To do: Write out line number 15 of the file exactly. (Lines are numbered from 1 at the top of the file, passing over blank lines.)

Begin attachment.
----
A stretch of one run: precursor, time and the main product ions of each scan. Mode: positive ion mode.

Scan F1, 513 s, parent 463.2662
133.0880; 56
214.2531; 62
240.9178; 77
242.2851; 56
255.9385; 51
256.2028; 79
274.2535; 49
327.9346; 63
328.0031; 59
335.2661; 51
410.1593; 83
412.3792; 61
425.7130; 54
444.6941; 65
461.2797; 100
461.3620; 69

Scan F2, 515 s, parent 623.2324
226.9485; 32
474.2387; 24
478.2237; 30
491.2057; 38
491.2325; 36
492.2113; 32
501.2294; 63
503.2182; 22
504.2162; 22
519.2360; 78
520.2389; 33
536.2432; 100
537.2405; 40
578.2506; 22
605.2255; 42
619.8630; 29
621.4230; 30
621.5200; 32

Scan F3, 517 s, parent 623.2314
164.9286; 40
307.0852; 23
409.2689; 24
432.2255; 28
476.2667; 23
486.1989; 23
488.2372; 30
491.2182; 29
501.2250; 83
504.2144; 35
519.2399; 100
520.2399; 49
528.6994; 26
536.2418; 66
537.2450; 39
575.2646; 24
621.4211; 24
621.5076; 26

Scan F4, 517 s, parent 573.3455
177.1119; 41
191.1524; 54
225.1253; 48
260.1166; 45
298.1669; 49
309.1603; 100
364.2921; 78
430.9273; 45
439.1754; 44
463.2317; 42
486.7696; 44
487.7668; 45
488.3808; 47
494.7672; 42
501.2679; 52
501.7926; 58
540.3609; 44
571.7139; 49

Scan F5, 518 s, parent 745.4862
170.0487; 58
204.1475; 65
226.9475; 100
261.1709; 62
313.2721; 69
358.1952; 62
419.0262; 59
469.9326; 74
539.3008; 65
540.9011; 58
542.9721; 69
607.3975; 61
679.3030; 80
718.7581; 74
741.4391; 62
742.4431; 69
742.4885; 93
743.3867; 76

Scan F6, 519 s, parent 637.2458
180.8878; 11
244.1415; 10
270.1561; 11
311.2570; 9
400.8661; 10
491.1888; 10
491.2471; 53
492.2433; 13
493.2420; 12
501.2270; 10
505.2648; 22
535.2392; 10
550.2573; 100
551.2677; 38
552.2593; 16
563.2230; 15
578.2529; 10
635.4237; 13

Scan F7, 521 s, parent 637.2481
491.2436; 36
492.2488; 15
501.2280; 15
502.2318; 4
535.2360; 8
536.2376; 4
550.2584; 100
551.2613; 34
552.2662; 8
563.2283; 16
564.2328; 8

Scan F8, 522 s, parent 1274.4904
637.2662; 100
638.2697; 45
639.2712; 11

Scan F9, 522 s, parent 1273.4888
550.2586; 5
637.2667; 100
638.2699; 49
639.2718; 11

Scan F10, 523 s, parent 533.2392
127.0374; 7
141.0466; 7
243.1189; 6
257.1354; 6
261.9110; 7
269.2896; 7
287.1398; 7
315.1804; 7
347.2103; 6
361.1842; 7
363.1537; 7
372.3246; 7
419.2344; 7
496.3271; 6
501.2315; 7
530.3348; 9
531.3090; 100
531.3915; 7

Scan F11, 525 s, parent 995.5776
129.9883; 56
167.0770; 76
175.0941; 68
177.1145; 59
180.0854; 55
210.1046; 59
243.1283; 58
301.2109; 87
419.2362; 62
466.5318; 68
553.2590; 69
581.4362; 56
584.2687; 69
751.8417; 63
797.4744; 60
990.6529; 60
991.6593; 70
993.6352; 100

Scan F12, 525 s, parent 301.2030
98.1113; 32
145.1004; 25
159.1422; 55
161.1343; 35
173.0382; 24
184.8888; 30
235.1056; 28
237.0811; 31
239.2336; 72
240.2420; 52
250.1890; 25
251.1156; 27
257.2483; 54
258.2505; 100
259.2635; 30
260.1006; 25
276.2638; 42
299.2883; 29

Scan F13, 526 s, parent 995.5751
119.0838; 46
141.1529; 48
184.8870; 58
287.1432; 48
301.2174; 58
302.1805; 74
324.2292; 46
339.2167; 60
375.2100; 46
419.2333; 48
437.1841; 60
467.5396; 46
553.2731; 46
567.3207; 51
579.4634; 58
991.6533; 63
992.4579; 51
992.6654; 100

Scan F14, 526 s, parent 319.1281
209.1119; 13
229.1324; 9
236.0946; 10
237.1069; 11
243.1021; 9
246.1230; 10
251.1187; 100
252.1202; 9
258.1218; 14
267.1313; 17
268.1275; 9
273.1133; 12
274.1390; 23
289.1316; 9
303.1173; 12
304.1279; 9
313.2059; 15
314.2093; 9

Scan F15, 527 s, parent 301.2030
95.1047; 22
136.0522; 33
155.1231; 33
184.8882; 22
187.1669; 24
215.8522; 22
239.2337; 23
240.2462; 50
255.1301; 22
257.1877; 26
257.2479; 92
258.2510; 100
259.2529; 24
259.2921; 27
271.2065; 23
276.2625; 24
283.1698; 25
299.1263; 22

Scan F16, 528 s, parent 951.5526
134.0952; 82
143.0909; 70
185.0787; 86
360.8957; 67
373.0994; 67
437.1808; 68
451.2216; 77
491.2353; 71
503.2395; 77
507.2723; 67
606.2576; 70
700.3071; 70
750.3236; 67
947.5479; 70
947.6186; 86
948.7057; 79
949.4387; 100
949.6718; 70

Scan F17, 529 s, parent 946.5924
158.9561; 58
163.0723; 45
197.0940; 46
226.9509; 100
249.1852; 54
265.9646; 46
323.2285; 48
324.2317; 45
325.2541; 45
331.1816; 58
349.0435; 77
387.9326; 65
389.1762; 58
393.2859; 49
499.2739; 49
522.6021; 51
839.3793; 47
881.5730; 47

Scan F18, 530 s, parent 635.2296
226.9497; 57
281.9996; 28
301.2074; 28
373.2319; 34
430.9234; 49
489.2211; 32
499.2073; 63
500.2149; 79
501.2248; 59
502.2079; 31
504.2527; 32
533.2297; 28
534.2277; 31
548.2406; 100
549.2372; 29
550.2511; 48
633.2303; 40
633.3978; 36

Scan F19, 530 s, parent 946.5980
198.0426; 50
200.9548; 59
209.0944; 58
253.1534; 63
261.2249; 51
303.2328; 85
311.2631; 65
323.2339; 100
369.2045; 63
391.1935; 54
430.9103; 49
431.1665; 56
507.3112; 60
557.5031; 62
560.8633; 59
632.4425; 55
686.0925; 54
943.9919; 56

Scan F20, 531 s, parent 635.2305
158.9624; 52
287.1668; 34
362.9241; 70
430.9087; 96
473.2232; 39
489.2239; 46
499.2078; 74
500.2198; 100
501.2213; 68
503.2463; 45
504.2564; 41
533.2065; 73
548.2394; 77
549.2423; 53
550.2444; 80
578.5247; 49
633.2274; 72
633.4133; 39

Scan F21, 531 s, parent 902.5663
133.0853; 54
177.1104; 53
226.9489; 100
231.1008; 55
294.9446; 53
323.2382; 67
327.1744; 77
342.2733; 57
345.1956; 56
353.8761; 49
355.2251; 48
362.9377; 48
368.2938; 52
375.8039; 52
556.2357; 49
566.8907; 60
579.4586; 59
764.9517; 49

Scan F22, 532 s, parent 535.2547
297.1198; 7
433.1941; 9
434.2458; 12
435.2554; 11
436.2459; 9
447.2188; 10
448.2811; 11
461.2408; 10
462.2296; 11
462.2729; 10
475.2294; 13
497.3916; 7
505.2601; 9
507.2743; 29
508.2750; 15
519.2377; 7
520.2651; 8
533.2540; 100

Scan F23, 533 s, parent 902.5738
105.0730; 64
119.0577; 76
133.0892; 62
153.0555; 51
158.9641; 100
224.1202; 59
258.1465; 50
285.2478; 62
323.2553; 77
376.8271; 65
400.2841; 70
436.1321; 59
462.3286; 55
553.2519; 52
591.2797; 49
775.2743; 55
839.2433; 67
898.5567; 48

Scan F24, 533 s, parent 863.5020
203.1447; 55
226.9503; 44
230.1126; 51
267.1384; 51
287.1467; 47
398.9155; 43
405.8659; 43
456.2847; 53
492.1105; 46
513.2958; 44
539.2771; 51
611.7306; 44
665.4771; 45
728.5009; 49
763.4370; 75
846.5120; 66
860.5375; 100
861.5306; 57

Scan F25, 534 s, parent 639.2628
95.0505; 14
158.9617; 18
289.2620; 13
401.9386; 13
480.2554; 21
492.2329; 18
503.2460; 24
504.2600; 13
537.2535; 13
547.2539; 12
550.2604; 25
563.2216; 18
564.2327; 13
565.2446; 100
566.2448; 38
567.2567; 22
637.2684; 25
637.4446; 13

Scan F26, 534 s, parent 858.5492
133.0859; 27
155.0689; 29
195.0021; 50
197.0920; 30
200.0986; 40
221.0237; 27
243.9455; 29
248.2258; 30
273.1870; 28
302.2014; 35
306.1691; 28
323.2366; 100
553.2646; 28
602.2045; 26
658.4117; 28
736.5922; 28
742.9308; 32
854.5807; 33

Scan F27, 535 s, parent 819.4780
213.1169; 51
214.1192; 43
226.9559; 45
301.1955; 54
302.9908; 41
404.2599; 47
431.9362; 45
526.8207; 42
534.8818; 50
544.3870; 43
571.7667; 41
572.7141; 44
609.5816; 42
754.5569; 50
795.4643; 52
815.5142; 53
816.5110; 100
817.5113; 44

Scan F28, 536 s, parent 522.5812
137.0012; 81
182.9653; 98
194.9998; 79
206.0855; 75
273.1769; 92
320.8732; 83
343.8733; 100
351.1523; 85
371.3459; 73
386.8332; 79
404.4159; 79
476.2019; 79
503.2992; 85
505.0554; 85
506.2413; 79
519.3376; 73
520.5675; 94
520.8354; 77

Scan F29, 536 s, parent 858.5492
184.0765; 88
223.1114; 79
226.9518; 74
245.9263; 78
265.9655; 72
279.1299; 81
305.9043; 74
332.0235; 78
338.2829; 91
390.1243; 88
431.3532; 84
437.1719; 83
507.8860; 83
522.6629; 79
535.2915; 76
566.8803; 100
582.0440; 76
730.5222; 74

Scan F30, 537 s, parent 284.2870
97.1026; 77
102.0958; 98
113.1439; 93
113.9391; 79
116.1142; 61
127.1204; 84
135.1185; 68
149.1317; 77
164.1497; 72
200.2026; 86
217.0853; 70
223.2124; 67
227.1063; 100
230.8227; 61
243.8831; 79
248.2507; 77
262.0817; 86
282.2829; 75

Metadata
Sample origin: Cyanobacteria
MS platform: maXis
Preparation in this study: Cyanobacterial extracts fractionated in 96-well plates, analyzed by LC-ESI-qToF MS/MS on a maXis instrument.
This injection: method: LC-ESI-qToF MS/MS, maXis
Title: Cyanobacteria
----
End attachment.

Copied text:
425.7130; 54